A Student’s Perspective

The Augusta University MPA program serves as an interdisciplinary degree and seeks to provide a public service education for students hoping to advance in their careers as well as those entering immediately following an undergraduate program. Personally, I have benefited from the combined experience of professors and peers who have firsthand experience working in a variety of public sector positions. I believe the program’s practice of using case studies alongside in-depth discussions by professors with substantive experience in the field have provided me the relevant knowledge needed to best understand the unique nature of the public sector.

The program, in my opinion, is practitioner focused. Being a part of a practitioner focused MPA program has allowed me to expand beyond my personal inclination toward theory, and has encouraged me to pursue opportunities for practice-based knowledge and research. MPA programs have the unique opportunity to educate and inspire public sector leaders. I believe students benefit most from the ability to learn from theory and theory in practice from the collaboration of researchers and practitioners. The involvement of practitioners in our MPA program has encouraged students to think critically, address complex situations, and actively consider the needs of the public.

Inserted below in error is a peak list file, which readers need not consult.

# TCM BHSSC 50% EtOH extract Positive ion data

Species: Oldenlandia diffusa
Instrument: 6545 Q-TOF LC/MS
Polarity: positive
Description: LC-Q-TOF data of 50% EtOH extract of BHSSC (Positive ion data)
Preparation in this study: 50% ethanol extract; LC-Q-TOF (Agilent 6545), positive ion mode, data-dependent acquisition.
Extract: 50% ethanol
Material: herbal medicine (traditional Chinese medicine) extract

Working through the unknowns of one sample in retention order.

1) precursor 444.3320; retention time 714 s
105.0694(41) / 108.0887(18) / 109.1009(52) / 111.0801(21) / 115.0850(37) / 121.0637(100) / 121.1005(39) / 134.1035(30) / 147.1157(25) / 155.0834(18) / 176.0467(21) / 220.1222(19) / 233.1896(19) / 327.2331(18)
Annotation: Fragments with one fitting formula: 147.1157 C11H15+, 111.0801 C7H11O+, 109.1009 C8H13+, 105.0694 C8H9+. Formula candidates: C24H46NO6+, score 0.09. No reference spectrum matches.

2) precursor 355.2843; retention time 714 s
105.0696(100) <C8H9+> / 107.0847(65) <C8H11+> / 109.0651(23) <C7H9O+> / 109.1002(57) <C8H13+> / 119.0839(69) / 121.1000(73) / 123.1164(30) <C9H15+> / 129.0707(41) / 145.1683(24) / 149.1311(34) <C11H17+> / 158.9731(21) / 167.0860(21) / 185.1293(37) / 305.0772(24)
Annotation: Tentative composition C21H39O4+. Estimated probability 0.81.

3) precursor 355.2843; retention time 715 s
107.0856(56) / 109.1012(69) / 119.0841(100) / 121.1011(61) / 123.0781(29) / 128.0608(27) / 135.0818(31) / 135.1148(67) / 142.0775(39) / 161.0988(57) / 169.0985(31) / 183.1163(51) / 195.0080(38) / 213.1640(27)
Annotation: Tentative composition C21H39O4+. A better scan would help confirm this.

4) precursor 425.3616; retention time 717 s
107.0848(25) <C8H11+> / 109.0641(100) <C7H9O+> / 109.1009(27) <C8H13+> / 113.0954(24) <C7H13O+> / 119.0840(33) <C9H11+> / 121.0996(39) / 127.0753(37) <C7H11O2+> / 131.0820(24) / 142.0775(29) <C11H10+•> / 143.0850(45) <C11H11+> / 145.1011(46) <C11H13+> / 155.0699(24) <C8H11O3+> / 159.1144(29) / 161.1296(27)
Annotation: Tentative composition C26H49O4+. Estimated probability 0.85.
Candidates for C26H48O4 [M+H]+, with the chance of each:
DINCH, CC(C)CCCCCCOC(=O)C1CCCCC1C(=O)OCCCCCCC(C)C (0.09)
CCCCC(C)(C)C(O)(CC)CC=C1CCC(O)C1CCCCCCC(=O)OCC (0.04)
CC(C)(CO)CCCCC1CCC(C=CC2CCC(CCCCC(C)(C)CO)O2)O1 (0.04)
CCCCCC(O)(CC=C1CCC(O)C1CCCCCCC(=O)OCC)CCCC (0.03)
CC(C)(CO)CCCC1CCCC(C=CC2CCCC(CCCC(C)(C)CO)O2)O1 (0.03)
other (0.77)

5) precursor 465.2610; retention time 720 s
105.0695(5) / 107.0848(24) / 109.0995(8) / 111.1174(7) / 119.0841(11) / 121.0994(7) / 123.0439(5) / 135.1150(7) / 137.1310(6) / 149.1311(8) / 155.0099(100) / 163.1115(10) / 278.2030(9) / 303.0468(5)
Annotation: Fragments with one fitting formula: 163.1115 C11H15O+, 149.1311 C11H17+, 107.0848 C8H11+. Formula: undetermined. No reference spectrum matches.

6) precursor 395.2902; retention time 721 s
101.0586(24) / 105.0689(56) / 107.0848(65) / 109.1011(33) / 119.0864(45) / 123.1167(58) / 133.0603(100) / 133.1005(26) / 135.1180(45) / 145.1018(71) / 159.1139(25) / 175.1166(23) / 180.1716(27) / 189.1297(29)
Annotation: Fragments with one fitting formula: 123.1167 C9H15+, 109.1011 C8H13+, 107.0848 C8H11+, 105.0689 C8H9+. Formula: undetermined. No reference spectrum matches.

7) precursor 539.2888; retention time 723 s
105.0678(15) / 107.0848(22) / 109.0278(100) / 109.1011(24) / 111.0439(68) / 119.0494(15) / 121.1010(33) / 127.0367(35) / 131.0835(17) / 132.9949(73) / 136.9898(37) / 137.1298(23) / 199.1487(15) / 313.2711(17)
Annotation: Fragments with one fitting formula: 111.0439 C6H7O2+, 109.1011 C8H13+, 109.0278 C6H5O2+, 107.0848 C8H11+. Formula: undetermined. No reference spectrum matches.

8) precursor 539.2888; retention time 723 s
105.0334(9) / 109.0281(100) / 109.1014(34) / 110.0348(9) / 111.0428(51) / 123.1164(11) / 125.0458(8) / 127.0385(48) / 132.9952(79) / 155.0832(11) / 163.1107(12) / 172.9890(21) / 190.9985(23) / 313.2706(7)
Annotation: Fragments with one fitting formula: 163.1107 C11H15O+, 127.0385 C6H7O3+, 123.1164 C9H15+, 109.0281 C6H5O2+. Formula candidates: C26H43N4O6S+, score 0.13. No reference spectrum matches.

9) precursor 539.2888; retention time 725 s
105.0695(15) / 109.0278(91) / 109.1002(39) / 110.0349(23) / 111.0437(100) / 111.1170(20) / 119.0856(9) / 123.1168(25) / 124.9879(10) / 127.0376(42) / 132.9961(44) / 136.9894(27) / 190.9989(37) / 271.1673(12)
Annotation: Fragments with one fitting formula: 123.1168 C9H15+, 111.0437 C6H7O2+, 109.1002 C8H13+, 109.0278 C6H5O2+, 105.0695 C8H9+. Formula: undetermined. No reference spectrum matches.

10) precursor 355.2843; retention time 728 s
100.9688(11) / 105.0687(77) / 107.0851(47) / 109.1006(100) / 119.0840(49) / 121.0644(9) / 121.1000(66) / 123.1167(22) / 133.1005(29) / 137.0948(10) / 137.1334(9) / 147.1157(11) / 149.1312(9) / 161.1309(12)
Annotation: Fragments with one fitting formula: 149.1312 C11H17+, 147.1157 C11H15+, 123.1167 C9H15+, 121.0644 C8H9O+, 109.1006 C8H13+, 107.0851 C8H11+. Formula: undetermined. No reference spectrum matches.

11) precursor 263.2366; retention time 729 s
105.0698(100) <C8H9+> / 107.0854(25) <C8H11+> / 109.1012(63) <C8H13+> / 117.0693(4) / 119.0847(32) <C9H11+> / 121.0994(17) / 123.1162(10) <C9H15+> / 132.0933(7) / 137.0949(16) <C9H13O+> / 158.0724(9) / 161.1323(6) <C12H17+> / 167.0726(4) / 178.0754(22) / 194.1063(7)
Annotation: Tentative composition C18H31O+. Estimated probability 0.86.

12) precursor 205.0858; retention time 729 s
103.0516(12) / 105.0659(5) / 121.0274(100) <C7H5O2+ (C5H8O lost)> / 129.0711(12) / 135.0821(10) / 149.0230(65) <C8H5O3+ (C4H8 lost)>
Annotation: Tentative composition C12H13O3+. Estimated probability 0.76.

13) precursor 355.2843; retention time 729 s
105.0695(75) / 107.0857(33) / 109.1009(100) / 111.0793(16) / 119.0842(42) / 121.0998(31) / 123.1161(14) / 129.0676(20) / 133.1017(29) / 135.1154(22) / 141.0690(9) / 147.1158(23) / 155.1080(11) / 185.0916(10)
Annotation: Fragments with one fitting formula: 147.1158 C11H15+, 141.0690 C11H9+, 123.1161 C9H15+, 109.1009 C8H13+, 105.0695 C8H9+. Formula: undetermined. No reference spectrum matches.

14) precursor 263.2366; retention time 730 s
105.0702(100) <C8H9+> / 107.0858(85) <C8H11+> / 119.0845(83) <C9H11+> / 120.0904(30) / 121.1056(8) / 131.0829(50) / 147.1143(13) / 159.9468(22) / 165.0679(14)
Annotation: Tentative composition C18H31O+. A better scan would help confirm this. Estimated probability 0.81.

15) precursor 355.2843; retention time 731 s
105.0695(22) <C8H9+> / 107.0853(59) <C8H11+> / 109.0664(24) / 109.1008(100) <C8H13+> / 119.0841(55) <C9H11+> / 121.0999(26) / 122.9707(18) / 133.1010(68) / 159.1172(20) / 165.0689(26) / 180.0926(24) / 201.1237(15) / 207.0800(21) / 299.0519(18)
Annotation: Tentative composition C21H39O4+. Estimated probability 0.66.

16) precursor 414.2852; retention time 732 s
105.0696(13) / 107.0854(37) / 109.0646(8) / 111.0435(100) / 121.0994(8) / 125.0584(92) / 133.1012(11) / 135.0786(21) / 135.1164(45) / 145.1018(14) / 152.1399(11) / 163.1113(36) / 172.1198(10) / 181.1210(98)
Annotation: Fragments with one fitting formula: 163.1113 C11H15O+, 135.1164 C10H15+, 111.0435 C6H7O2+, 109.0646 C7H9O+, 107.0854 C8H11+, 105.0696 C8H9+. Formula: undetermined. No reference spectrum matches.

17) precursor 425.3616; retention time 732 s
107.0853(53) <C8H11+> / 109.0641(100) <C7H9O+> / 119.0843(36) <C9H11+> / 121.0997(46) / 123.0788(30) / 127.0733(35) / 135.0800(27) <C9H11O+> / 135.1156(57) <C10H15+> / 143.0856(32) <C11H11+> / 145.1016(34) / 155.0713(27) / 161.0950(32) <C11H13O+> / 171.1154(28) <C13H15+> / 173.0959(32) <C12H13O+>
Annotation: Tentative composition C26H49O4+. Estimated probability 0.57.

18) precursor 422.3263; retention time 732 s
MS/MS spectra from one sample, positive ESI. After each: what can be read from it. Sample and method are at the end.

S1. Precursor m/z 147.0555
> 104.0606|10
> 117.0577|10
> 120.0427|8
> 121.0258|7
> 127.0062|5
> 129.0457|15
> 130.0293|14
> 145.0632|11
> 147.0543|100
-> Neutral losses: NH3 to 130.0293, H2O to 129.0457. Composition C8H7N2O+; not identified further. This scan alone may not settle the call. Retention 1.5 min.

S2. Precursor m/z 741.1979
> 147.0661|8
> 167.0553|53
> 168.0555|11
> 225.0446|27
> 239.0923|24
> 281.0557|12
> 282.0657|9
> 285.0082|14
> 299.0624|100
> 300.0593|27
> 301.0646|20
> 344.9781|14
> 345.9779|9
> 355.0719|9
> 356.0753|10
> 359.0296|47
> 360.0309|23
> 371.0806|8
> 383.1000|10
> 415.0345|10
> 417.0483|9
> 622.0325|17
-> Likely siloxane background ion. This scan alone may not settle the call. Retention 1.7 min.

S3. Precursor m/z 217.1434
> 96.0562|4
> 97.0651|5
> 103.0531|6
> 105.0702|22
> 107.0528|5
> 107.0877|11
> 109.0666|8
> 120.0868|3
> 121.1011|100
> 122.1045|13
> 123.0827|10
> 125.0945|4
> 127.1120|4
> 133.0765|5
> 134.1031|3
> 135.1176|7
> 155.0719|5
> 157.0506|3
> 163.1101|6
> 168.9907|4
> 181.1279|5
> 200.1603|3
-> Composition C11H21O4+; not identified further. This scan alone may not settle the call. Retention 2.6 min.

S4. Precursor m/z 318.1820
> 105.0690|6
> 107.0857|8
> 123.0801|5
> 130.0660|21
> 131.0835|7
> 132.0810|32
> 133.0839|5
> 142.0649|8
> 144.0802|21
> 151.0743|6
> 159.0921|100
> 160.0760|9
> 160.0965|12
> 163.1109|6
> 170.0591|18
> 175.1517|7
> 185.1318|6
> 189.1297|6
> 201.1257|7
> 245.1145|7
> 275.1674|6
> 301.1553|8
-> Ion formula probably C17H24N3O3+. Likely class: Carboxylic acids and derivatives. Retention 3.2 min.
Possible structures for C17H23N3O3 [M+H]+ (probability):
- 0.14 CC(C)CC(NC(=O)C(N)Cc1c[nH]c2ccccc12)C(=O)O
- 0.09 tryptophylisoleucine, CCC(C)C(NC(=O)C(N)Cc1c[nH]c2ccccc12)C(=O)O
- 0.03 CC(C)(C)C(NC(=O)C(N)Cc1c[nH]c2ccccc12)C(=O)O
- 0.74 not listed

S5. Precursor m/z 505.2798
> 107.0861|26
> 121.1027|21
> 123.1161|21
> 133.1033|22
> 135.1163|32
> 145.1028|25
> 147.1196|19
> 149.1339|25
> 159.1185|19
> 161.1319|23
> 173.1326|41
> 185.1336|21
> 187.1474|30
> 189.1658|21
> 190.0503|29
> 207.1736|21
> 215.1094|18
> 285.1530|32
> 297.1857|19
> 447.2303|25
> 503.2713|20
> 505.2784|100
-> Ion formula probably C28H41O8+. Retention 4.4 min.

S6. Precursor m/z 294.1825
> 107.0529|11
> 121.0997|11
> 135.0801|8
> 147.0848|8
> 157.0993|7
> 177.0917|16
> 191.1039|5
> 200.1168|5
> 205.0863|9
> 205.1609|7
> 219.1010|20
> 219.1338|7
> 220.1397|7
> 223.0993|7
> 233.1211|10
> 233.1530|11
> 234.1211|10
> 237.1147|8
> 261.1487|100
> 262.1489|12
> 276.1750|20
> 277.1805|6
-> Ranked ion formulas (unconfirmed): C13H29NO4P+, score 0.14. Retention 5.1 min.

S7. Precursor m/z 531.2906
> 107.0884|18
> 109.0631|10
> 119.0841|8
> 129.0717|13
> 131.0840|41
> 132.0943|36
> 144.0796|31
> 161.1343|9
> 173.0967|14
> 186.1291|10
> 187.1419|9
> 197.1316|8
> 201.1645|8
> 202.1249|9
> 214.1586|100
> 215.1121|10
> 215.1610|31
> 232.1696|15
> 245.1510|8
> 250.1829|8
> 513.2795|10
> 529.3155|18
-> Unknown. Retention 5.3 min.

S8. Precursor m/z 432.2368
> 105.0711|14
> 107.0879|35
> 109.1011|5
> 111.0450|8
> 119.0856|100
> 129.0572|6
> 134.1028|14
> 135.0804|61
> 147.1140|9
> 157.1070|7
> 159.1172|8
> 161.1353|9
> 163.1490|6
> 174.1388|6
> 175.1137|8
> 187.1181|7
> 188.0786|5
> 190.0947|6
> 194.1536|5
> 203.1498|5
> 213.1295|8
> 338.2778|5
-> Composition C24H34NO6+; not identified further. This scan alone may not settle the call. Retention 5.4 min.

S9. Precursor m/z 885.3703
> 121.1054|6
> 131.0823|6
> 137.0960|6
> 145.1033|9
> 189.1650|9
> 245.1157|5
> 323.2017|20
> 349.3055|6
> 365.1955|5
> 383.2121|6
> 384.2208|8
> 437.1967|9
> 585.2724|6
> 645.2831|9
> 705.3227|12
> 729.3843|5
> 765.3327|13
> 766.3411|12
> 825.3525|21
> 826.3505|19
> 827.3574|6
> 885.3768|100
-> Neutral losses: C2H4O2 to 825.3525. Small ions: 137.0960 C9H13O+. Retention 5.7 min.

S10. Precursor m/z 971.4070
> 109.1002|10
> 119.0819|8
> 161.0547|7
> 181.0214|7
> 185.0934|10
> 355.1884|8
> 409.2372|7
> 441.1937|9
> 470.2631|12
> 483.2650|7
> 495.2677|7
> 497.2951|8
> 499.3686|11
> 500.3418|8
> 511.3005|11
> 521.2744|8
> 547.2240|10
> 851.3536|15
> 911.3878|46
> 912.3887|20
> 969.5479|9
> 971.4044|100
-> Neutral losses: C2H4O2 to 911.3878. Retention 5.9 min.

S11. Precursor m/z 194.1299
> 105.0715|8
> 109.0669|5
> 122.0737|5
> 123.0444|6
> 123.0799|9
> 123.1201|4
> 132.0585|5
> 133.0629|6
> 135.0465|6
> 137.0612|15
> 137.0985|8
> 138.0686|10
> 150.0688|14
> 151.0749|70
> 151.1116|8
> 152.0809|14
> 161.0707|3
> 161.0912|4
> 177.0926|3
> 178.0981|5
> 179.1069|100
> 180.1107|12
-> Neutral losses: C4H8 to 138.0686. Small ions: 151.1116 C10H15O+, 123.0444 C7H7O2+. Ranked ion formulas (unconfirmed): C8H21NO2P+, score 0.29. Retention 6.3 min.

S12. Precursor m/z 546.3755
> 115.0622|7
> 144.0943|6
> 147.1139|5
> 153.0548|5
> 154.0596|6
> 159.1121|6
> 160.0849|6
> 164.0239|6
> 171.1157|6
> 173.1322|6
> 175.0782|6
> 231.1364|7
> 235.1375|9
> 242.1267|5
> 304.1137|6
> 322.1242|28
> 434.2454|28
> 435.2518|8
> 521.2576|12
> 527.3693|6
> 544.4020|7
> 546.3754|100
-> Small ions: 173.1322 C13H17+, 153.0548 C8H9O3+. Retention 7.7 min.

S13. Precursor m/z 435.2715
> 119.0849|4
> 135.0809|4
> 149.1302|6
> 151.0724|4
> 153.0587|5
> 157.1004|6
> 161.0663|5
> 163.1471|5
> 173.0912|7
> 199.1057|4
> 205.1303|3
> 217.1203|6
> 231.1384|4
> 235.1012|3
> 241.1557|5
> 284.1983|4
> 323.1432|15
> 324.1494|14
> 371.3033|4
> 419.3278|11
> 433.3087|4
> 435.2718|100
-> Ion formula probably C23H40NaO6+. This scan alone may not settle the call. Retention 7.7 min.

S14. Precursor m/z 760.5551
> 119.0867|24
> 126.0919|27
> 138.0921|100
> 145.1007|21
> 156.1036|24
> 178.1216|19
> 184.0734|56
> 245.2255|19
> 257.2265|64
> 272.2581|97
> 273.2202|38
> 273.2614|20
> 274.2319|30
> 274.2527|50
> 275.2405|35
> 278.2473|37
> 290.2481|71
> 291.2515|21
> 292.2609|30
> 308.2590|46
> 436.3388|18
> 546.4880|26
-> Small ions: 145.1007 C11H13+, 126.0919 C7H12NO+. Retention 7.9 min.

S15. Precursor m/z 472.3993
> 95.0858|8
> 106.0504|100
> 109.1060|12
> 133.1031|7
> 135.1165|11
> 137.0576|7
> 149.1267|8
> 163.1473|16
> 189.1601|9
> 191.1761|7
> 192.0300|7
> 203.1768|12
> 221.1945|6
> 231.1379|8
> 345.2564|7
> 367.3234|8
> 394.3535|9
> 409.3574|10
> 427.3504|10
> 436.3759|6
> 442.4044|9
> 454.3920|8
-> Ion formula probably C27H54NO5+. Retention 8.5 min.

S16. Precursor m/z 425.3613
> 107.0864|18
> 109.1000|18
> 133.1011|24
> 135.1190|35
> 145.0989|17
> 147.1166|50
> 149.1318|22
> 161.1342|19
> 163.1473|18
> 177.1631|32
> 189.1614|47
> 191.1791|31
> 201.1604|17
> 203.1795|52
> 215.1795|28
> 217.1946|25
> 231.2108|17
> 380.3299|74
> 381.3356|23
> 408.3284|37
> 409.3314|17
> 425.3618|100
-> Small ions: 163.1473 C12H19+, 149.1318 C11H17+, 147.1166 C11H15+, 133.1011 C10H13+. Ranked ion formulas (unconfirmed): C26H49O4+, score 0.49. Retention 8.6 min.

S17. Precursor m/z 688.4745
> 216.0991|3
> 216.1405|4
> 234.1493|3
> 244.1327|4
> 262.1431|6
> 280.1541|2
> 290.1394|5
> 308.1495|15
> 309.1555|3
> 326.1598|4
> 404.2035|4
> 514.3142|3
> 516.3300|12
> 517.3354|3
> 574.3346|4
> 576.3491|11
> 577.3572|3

Remaining a Field of Practice

We do not discuss it enough, but our field is one of practice. Yes, we base practice on theory, but we also learn and improve our organizations through practice. If practitioners are no longer attending conferences like SECoPA, we have a major problem in our field. We need practitioners to keep theorists grounded and practitioners need to examine theory to appreciate how administrative concepts influence practice daily.

Author: William Hatcher, Ph.D. is an associate professor and director of the master of public administration program at Augusta University. He can be reached at [email protected].  Allison Vick is an MPA student at Augusta University. After she graduates in May 2017, she plans to attend a doctoral program in political science and public administration. (Their opinions are their own and do not necessarily represent those of their employer.)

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The American Society for Public Administration is the largest and most prominent professional association for public administration. It is dedicated to advancing the art, science, teaching and practice of public and non-profit administration.

4 Responses to Where Are the Practitioners?

  1. John Turcotte Reply

    April 14, 2017 at 11:07 am